RE: Taking Minutes at Meetings

Subject: RE: Taking Minutes at Meetings
From: "Giordano, Connie" <Connie -dot- Giordano -at- FMR -dot- COM>
To: "TECHWR-L" <techwr-l -at- lists -dot- raycomm -dot- com>
Date: Thu, 8 Mar 2001 15:03:24 -0500

Taking minutes is not demeaning in and of itself. Being expected to take
minutes because you make the documents look pretty is demeaning.

Those in favor of taking the minutes have very valid reasons. It can be
critical to a project's success, it's important to ensure everyone is
heading in the same direction, you get lots of additional information you
might not otherwise get, let everyone know you're a team player, etc.
However, as one who has faced the "you're a writer, you're a girl, you take
the minutes" attitude, I know why people feel it's demeaning. Both
attitudes demean your ability to contribute, and devalues the importance of
minutes in the first place. My value to the team is not in taking minutes,
it's in contributing to overall design, QA, and user support. If minutes
is a part of that contribution, fine, but it I'd never do that to initially
demonstrate my competence. They'd forever after use that first impression to
judge the remainder of my efforts. However, only you can determine whether
that task is low-value in your own team. Many places I've worked, it has
been. A few places it was simply a part of effective project management,
and everyone took ownership

The one case it worked well to let it be known that I took notes was when
during a status meeting. No one would own up to failing to perform a task
that really angered a very large client. In my own notes, taken for my
reasons, not the committee's, I found a reference to the person who had
agreed to take on the task, and the deadline he set. From then on, a notes
taker was established for each status meeting, and it was rotated among
engineers, QA, Doc, and project management. Minutes/notes as a task was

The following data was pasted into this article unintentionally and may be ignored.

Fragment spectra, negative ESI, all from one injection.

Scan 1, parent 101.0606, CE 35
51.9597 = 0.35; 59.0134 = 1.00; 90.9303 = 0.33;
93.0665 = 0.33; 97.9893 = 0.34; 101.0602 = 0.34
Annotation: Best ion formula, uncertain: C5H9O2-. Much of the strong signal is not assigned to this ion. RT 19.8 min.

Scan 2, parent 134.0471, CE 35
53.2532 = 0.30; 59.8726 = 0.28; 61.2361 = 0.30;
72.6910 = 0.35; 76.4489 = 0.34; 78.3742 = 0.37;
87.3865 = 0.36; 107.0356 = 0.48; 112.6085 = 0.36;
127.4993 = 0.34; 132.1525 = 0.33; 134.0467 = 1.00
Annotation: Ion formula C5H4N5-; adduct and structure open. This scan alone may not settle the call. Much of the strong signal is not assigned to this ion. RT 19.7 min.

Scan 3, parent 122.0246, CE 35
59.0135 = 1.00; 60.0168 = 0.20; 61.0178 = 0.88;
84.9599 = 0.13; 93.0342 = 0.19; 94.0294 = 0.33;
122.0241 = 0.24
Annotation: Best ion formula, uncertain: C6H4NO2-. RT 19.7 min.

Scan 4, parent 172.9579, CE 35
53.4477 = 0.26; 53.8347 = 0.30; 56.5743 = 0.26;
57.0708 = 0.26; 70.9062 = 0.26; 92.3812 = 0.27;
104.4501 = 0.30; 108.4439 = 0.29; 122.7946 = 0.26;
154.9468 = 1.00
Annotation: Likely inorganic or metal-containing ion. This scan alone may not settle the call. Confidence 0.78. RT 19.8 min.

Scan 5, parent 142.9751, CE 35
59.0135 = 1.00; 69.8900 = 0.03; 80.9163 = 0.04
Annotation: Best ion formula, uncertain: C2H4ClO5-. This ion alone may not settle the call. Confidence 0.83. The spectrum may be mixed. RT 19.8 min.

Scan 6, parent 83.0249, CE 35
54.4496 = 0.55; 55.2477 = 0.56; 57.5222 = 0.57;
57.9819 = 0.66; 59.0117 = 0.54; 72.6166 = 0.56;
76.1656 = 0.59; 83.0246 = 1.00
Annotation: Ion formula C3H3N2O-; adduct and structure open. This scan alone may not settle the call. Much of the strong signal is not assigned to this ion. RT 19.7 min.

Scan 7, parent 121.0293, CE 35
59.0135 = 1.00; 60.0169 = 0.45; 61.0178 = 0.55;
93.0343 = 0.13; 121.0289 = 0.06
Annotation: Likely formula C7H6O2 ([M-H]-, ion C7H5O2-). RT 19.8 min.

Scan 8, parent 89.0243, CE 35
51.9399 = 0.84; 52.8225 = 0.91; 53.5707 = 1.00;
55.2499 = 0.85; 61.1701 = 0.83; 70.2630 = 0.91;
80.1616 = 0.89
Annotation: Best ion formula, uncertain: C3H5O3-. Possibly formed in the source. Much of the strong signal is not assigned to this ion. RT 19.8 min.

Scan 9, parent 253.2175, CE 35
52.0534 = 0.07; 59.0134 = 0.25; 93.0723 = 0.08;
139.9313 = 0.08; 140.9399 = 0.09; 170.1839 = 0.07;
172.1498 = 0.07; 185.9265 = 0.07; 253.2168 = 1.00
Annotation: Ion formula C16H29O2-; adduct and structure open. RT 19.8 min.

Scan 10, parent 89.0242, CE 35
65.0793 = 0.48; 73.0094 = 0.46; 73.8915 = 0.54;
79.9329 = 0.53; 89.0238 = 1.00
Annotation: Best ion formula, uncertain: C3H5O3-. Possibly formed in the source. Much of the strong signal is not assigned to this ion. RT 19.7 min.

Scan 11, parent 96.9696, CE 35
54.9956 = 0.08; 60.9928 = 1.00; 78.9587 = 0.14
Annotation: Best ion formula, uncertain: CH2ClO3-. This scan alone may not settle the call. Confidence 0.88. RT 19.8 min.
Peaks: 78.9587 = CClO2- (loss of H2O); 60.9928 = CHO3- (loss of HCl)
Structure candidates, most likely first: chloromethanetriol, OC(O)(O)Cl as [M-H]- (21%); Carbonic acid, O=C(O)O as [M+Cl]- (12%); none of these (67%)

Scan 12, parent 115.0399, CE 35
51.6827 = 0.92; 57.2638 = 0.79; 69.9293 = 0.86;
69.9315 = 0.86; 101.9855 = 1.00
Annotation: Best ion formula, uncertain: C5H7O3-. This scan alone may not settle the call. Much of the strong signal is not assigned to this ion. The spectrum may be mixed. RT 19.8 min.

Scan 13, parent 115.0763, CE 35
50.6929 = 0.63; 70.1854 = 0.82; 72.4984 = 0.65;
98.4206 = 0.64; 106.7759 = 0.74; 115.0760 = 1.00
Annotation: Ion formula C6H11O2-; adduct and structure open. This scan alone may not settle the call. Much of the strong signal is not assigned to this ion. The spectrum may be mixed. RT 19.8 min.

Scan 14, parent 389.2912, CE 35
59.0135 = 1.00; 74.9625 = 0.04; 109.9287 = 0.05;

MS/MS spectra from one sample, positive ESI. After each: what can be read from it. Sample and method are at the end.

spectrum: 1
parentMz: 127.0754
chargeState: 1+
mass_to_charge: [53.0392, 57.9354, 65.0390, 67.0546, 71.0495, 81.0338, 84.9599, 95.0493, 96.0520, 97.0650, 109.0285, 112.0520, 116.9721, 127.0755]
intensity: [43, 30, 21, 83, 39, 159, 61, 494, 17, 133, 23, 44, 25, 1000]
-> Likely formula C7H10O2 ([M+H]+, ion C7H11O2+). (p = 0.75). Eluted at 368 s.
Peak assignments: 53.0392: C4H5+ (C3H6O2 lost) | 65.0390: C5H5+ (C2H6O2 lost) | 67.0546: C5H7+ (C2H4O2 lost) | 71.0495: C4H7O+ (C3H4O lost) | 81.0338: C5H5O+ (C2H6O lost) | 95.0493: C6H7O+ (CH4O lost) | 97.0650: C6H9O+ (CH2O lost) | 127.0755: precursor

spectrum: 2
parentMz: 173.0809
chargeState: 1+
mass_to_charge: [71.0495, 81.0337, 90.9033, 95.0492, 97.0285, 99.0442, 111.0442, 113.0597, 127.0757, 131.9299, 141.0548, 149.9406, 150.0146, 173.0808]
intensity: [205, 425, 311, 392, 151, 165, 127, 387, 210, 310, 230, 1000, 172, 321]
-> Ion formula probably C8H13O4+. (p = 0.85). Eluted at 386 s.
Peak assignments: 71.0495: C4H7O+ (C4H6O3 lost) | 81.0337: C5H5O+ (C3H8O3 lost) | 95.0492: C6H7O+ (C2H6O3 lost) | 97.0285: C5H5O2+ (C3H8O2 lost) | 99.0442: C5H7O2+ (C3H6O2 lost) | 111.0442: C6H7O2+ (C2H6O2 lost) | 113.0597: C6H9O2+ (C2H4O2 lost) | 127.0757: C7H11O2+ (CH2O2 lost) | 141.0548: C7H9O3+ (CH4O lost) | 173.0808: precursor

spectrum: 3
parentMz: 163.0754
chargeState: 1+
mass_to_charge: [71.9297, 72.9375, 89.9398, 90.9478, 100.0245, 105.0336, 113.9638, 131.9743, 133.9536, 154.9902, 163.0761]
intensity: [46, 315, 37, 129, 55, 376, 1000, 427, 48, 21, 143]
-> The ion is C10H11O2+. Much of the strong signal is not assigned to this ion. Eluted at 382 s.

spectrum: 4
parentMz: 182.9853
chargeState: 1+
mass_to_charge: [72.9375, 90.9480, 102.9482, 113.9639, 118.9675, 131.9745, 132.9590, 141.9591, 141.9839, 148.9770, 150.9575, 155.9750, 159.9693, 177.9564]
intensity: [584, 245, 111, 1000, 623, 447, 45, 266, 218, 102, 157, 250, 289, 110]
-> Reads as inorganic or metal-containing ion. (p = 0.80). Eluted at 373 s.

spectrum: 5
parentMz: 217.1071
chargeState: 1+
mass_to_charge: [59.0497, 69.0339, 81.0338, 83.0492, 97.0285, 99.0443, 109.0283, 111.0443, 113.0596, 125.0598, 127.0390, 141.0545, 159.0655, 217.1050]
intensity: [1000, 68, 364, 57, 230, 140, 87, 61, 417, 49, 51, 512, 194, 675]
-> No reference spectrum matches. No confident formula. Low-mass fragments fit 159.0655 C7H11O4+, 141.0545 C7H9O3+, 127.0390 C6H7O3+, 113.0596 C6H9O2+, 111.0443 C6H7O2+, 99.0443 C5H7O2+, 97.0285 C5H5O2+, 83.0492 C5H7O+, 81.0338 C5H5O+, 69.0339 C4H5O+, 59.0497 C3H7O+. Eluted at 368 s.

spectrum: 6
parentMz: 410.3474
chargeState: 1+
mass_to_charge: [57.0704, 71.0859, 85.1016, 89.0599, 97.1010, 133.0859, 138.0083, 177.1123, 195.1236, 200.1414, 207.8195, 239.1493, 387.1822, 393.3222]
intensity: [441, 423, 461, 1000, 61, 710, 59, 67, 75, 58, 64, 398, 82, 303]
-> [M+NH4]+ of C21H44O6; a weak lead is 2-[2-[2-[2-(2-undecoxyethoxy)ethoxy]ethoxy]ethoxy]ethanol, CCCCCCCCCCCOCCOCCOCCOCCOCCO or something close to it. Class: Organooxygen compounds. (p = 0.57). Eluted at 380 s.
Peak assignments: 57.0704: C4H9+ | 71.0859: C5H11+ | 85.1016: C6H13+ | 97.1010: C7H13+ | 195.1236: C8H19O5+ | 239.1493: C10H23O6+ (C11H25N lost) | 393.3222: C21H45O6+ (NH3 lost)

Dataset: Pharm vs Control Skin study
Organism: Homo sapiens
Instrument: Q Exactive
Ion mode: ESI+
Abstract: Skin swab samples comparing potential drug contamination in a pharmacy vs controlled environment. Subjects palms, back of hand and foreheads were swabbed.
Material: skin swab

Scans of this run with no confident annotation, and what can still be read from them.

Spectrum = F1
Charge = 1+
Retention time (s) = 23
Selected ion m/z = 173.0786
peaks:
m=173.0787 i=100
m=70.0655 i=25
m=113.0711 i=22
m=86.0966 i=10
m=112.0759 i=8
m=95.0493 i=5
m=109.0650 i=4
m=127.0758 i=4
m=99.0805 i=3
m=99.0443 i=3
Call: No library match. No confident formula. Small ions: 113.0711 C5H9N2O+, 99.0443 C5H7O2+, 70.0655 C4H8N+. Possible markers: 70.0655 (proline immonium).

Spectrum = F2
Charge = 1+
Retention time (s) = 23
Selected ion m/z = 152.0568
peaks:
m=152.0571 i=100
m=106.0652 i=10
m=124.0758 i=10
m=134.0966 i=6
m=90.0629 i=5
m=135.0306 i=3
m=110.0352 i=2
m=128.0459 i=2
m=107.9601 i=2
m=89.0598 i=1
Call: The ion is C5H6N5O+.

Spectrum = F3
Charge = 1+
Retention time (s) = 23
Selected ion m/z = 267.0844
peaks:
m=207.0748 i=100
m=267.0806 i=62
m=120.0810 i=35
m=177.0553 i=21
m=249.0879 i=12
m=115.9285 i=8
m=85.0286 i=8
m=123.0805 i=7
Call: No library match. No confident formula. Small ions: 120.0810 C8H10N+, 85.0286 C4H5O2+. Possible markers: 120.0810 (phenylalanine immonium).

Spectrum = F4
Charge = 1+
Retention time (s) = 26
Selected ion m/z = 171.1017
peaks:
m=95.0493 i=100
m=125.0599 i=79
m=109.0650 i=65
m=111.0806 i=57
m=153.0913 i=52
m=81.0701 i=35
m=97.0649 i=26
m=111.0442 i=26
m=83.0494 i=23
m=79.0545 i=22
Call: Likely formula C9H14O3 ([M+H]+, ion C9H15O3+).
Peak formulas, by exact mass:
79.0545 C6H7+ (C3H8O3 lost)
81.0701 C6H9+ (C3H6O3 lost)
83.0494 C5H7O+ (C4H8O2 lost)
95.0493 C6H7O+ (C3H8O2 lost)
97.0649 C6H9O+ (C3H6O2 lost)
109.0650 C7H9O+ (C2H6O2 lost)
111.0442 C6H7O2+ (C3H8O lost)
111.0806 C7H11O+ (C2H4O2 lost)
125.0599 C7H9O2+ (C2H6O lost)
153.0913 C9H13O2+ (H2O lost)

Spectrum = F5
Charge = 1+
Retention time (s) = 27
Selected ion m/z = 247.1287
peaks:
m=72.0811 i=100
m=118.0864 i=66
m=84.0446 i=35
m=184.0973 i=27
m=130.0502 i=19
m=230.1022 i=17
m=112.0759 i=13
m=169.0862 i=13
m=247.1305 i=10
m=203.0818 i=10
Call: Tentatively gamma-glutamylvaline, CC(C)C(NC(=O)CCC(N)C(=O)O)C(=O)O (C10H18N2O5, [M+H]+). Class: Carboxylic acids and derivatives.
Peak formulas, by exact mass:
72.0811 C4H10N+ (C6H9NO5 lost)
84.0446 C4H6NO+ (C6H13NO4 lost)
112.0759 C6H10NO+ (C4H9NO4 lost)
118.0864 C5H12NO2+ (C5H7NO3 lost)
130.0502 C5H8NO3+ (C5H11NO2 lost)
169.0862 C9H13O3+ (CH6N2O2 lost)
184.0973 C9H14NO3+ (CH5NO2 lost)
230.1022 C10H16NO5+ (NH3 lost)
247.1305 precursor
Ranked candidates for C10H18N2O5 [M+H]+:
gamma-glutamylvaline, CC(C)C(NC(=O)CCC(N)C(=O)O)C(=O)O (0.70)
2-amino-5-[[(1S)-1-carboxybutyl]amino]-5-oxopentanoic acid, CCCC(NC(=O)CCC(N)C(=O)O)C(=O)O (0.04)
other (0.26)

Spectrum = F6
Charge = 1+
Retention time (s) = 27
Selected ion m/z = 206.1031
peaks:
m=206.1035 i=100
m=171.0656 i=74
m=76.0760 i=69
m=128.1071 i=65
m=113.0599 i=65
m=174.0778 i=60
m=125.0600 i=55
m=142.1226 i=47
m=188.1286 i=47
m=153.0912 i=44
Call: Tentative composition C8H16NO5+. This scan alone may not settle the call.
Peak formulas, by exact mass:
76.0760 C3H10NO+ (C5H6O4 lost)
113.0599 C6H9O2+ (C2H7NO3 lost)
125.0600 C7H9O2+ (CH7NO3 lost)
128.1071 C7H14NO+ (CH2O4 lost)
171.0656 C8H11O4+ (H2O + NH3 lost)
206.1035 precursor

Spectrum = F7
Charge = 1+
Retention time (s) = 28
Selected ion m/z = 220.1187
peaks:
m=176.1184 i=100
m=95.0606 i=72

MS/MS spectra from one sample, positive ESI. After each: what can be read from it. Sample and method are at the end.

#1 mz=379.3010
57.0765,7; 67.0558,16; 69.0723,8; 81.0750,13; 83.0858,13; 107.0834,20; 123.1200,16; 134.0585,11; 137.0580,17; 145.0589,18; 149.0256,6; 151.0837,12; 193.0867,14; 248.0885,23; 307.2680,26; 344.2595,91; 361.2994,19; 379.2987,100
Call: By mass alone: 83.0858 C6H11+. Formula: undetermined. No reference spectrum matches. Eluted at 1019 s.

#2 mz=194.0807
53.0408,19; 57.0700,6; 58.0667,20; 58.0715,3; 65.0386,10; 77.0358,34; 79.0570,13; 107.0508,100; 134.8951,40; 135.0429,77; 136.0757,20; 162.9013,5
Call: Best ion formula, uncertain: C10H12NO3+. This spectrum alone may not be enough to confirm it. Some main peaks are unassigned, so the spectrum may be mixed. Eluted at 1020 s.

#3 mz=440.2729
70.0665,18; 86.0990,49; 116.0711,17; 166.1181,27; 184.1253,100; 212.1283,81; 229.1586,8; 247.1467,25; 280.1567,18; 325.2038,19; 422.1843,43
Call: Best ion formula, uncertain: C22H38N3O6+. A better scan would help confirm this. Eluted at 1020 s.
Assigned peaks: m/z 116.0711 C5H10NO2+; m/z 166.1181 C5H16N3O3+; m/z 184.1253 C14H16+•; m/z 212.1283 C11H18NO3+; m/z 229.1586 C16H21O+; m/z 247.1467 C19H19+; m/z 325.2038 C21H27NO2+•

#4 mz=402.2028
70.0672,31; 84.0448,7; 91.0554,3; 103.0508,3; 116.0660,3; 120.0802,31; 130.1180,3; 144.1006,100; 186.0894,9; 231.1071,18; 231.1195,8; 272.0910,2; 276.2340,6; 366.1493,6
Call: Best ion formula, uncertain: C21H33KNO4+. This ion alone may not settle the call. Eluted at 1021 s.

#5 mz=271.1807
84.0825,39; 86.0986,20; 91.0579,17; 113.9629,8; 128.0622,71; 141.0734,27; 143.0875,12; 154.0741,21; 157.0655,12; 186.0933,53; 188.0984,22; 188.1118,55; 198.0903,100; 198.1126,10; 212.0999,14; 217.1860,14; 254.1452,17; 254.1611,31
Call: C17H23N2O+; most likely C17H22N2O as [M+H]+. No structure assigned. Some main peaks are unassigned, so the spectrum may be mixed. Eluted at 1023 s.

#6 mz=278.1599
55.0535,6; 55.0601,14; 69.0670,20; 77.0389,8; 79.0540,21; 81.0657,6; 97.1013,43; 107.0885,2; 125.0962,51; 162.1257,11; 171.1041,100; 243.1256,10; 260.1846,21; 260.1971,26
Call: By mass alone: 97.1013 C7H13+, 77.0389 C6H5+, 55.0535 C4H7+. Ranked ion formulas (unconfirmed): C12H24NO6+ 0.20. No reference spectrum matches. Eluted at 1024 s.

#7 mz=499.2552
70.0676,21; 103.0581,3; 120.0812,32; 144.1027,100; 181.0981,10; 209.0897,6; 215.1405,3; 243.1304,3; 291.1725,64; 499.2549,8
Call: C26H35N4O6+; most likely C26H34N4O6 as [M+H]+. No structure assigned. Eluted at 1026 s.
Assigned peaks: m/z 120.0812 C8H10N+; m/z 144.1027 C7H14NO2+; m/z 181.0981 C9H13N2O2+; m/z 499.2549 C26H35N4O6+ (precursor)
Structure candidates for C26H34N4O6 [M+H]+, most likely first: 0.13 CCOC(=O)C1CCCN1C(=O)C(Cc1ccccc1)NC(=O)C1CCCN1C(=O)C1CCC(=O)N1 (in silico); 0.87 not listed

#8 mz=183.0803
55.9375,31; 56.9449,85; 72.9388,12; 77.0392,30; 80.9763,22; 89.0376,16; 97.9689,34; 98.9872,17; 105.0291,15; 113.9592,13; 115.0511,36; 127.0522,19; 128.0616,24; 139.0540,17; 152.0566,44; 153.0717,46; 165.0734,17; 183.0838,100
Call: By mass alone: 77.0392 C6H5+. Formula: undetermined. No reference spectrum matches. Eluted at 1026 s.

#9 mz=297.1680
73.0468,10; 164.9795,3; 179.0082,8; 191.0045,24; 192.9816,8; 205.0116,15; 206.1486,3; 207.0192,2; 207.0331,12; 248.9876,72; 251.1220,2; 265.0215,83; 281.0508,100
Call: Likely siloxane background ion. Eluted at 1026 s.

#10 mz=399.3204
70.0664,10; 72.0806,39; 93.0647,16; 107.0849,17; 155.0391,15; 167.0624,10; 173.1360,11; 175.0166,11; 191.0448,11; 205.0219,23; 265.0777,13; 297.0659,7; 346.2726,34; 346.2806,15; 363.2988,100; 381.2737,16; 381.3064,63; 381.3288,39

never taken for granted again, because people knew there would always be
someone who could call you on promises made but not kept.

Documentation and User Support are not afterthoughts, and handing the
minutes task to somebody to keep them busy until it's time to format a user
guide is counterproductive. It demonstrates ignorance, not only of the value
of documentation and the function it provides, but also of the whole point
of developing products as a team in the first place. Would I refuse to take
minutes? No. My professionalism is judged on my overall contribution, and I
do what I can to support my team. But occasionally I find it useful to
suggest that my notes are geared to my role in the process and may not take
into account everything that happens during the meeting. Just so it doesn't
blow up on me later on.

Connie Giordano
Senior Technical Writer
Advisor Technology Services
e-mail: Connie -dot- Giordano -at- fmr -dot- com

"Tell me and I'll forget. Show me, and I may not remember. Involve me,
and I'll understand." - Native American Proverb

-----Original Message-----
From: Penny Staples [mailto:staplesp -at- airwire -dot- com]
Sent: Thursday, March 08, 2001 2:28 PM
Subject: Re: Taking Minutes at Meetings

I take meeting minutes and I don't see it as a demeaning thing. Neither do
other people in the meeting, as far as I can tell (I am often thanked,
specifically, for doing it). The more important the meeting, the more
it is for there be a clear, unambiguous summary made available afterward. As
writer, you are best qualified to provide this.

In our organization, there have been a number of occasions when the minutes
have been absolutely necessary for tracking a sequence of events and
Attitude is everything - as we see things here, I'm not filling a
role - I'm documenting the important decisions being made in the meeting
(otherwise I wouldn't do it).

The act of taking minutes doesn't make you a secretary. And refusing to take
minutes will not get you taken more seriously as a professional. As others
said, it's an opportunity to demonstrate your competence and understanding
the issues to the rest of the team.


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